Global aid programme expands to provide poor children with free type 1 diabetes care

Jack Woodfield
Mon, 05 Dec 2016
Global aid programme expands to provide poor children with free type 1 diabetes care
Children with type 1 diabetes living in developing countries have been given a lifeline thanks to the expansion of a global aid programme.

A total of 20,000 youngsters with the condition will have benefited from the Changing Diabetes in Children initiative by 2020 after a four-year extension to the programme with five new countries joining.

The Novo Nordisk project was launched in 2009 to provide children with free care and insulin. The initiative was designed to address the alarming statistic that, 10 years ago, a child diagnosed with type 1 diabetes in Sub-Saharan Africa often had a life expectancy of less than 12 months.

So far 13,700 children in nine countries in Africa and South-East Asia have received free human insulin and access to diabetes care, with a significant number of the enrolled children now achieving good diabetes management.

More than 100 clinics have been created and over 7,000 doctors and nurses have been trained to deliver diabetes care as part of the programme, which aims to support sustainable quality care and improved diagnosis of type 1 diabetes.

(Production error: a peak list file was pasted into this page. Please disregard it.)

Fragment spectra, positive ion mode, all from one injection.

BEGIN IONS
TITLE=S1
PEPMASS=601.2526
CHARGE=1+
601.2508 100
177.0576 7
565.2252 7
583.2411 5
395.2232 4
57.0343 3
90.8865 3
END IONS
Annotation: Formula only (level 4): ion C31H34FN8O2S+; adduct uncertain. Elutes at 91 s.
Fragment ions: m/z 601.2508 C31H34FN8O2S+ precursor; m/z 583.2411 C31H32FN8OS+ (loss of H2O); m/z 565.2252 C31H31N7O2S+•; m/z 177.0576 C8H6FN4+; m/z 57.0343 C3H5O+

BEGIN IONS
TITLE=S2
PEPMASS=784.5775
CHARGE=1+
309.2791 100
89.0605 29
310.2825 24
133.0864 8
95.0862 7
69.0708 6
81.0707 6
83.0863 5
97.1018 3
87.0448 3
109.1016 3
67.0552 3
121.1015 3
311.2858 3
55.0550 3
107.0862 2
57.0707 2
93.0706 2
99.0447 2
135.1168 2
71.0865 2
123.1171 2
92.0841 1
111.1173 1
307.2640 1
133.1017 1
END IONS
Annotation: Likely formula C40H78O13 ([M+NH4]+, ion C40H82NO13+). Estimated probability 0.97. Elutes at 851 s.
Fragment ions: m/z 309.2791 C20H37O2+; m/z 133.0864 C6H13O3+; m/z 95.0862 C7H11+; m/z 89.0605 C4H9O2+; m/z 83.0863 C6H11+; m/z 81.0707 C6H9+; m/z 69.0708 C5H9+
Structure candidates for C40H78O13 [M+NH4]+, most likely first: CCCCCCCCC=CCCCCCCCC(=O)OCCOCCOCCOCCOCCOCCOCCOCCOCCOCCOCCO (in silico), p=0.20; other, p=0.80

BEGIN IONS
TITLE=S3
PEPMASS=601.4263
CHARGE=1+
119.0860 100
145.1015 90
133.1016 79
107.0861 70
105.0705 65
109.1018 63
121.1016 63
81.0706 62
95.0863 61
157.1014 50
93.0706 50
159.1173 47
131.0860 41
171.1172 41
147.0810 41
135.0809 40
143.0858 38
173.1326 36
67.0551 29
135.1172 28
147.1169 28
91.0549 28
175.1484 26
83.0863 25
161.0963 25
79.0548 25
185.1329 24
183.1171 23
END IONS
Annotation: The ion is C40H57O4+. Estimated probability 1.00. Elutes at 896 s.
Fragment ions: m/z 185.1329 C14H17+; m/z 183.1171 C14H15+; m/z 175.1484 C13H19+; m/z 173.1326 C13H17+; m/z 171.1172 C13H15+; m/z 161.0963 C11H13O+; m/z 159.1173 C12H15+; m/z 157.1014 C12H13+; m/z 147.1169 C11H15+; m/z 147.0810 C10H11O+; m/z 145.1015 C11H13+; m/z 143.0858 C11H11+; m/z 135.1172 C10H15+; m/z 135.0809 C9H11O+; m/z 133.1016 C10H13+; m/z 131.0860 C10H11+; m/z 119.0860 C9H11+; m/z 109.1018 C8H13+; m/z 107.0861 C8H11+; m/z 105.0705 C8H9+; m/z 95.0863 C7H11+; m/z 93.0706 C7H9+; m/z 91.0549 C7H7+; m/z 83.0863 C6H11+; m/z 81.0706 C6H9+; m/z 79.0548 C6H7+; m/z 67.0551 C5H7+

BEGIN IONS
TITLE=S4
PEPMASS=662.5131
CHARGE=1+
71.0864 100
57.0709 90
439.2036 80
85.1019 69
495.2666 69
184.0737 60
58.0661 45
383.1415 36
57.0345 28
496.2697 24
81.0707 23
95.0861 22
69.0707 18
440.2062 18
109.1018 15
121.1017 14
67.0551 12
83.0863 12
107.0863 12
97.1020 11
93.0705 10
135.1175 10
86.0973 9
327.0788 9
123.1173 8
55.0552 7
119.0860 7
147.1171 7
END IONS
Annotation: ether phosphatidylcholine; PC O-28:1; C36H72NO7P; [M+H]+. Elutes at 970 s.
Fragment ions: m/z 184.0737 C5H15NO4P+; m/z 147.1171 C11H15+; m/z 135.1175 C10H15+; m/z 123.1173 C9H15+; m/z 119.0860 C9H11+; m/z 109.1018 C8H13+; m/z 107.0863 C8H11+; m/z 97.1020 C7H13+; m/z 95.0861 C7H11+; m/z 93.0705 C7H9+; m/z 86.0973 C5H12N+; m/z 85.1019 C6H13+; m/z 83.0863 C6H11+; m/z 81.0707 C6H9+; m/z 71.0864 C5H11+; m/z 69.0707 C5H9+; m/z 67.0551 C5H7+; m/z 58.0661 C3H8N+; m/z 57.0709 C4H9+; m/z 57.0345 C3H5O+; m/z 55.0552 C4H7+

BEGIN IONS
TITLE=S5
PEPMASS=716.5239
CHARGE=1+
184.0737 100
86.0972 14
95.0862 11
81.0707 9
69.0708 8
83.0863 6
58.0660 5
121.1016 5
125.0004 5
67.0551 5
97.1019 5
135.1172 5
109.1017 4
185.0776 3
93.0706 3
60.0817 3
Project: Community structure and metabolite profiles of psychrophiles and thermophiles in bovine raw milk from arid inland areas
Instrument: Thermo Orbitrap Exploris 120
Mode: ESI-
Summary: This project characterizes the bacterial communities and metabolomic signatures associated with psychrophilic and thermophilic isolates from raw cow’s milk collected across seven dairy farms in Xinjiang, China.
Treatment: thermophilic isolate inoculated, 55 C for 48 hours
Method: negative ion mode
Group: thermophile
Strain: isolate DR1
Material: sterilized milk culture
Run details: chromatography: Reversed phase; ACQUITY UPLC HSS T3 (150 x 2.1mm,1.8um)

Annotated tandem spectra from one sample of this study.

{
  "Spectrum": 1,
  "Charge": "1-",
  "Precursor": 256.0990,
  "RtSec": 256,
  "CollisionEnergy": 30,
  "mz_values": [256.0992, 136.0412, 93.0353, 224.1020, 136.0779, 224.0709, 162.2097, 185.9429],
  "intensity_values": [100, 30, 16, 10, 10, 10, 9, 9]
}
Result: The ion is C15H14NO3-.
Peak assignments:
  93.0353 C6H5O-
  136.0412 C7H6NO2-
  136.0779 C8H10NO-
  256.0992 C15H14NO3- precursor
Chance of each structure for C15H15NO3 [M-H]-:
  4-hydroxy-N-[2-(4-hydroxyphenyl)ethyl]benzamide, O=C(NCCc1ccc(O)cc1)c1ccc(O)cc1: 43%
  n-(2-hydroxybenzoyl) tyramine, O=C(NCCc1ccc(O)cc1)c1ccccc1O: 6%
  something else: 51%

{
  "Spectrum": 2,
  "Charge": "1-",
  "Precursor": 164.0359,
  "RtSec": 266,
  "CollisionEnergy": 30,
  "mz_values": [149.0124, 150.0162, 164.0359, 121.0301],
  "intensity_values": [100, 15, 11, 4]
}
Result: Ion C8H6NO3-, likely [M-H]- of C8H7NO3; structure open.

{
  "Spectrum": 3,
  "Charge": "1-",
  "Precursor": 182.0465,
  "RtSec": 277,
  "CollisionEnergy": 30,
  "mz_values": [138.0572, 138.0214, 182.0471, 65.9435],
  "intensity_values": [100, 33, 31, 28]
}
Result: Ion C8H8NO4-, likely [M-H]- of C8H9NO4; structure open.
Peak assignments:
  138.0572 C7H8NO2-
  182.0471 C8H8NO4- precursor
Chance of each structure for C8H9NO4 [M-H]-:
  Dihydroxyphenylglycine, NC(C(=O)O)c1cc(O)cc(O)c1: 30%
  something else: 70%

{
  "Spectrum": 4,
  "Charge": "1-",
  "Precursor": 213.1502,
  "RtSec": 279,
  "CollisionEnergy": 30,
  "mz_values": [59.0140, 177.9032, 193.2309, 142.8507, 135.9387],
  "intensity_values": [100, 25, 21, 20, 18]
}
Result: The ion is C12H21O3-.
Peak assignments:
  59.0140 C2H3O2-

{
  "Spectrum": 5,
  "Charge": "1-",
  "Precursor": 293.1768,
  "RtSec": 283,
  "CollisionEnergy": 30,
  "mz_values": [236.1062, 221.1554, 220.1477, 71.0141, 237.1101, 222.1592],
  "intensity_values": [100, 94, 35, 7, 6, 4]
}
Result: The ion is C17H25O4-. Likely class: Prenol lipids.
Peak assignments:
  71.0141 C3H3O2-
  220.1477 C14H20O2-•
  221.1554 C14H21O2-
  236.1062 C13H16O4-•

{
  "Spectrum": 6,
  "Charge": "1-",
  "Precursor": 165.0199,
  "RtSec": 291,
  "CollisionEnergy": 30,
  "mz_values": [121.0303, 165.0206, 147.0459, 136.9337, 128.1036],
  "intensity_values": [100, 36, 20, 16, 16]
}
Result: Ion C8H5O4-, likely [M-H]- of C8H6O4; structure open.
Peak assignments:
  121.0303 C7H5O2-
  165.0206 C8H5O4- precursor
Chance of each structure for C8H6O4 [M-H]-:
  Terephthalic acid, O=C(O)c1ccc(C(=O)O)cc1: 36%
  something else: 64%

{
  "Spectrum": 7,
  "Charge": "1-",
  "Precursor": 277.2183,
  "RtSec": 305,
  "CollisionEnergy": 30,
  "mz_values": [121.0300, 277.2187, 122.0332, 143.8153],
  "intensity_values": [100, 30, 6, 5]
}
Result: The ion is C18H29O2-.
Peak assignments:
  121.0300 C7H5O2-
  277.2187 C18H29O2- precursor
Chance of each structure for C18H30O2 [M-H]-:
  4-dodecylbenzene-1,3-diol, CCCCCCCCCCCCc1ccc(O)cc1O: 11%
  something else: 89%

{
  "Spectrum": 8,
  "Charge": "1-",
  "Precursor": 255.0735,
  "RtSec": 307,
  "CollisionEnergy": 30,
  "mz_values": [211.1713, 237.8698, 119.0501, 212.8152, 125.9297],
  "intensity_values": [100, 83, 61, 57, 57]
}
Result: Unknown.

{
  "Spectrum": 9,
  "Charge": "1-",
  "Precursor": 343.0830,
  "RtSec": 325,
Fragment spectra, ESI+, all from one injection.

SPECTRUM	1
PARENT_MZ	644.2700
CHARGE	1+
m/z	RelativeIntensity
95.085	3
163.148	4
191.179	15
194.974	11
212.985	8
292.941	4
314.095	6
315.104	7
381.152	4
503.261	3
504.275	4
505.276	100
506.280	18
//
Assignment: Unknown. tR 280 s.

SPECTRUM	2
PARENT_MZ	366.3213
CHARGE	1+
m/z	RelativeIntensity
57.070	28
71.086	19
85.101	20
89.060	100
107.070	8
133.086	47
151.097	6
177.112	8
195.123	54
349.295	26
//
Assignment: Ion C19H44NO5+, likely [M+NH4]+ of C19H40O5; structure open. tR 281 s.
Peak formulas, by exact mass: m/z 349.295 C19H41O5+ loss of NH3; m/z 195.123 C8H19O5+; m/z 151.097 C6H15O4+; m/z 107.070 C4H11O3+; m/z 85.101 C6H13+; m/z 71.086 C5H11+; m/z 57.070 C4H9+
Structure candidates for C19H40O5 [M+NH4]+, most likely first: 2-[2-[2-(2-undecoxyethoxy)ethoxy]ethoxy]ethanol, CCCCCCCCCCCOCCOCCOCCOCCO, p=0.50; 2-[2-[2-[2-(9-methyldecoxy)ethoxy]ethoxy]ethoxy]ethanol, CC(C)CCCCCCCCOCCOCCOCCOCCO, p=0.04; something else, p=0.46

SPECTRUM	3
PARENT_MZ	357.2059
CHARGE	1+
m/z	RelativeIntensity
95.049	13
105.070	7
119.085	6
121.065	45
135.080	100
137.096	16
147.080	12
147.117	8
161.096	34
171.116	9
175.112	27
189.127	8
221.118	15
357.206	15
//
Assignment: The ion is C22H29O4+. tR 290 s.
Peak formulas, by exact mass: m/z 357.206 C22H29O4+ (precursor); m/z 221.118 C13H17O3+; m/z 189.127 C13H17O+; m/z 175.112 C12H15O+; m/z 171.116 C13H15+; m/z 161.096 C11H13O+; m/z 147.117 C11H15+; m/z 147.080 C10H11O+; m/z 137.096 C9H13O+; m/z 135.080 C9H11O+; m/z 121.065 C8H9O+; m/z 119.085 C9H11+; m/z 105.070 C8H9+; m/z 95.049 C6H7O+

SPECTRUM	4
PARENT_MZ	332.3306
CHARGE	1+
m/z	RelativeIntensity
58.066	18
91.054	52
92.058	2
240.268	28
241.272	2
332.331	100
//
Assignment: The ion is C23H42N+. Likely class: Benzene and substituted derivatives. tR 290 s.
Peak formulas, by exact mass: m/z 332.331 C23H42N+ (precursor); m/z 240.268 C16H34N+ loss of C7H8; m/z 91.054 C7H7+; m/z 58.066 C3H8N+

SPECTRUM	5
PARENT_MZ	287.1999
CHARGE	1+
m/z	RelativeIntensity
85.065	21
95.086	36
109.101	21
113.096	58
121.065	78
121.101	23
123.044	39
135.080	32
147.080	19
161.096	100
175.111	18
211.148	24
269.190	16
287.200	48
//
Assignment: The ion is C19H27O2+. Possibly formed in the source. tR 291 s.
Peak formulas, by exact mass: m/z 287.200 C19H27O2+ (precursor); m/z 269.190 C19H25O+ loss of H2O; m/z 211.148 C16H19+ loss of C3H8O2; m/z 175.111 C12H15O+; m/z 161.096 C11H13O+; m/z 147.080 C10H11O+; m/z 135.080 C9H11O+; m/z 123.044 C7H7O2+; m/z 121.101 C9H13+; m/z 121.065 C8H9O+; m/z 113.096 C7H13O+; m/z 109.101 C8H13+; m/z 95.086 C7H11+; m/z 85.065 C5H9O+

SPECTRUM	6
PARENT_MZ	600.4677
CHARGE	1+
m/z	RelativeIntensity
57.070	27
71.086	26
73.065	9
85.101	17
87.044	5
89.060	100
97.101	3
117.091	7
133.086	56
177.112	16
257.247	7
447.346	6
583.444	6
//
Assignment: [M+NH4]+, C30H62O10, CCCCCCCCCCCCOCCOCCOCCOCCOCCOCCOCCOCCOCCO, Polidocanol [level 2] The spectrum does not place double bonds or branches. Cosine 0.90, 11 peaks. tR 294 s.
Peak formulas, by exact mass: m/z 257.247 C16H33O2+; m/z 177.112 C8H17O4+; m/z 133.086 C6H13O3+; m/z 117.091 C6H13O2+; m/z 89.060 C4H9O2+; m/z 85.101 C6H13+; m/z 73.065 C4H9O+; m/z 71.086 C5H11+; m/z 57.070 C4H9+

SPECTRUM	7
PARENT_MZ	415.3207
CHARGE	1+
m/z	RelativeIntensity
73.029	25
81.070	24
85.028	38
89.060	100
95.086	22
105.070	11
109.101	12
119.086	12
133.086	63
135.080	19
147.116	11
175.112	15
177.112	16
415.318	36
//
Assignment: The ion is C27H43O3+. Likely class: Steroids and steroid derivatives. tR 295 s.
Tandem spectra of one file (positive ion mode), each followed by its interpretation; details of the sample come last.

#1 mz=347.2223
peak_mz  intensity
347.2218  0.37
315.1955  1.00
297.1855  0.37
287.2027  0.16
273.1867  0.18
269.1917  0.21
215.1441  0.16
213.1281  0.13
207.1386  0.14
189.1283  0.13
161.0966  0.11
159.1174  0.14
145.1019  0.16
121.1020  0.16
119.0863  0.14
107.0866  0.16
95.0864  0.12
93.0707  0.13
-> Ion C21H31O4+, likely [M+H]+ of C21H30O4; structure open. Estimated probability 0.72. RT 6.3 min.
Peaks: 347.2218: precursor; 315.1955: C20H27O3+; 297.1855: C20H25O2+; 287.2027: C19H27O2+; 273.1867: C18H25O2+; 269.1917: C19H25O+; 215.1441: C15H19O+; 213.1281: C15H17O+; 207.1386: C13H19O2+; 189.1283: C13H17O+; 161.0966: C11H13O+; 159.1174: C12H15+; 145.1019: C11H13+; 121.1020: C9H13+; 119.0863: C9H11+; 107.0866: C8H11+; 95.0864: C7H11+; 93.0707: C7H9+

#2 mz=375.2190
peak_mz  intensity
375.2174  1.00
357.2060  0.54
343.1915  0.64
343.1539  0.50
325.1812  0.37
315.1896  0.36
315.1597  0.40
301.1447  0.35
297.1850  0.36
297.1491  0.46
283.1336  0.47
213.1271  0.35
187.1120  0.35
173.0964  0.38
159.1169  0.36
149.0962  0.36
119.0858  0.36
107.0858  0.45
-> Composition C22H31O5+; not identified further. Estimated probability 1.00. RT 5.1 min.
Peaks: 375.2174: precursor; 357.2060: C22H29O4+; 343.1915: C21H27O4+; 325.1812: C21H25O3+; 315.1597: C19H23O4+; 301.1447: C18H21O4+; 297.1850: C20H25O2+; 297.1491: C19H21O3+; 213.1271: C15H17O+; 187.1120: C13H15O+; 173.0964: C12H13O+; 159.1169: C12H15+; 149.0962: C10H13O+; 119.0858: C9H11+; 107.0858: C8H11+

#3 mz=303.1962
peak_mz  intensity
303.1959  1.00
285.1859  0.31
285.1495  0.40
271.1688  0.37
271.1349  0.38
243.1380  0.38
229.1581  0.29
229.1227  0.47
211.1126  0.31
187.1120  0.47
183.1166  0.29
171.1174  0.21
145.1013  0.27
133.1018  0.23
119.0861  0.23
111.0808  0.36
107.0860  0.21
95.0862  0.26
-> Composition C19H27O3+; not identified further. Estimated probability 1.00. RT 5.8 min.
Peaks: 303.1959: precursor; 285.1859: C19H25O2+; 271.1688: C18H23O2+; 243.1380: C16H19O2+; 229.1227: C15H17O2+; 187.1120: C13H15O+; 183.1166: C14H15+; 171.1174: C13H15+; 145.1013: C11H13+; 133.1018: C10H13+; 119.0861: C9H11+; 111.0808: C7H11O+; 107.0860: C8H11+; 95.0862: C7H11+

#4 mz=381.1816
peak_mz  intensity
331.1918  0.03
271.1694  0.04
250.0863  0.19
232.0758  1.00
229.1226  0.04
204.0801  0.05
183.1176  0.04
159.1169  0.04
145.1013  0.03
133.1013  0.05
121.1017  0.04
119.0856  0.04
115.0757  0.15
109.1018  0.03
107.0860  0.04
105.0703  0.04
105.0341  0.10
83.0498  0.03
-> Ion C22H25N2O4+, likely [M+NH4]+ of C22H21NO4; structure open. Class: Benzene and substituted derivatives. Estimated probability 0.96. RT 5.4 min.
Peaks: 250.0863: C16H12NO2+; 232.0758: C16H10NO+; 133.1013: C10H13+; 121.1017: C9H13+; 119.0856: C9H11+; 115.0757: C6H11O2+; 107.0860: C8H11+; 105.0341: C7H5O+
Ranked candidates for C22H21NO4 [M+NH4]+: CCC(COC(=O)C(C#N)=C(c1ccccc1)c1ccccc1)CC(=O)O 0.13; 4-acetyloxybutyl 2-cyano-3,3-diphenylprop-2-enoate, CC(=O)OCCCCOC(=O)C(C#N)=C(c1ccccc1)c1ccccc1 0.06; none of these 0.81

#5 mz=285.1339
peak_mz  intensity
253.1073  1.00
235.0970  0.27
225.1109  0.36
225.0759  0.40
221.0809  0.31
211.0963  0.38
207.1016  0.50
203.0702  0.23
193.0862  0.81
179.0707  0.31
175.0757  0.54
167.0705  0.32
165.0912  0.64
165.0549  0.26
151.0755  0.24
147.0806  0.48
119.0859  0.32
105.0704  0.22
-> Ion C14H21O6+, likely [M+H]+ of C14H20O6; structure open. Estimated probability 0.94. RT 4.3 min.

The nine already established countries in the programme, which is ran in partnership with the World Diabetes Foundation, include Cameroon, Democratic Republic of Congo, Ethiopia, Guinea, Kenya, Tanzania, Uganda, Bangladesh and India.

The new countries coming on board are Cambodia, Ivory Coast, Myanmar, Senegal and Sudan.

President of the Diabetic Association of Bangladesh, Professor Azad Khan said: "The Changing Diabetes in Children programme has been iconic. It has changed the lives of children with type 1 diabetes in Bangladesh. Their survival depends on the supply of insulin as well as education on how to cope with diabetes, and the programme provides all of this."

President and chief executive of Novo Nordisk Lars Rebien Sørensen added: "The provision of free medicine alone doesn’t solve complex healthcare challenges. From the outset of this programme, we have therefore worked closely with local partners to deliver sustainable solutions alongside insulin to improve the lives of children with type 1 diabetes both now and in the future."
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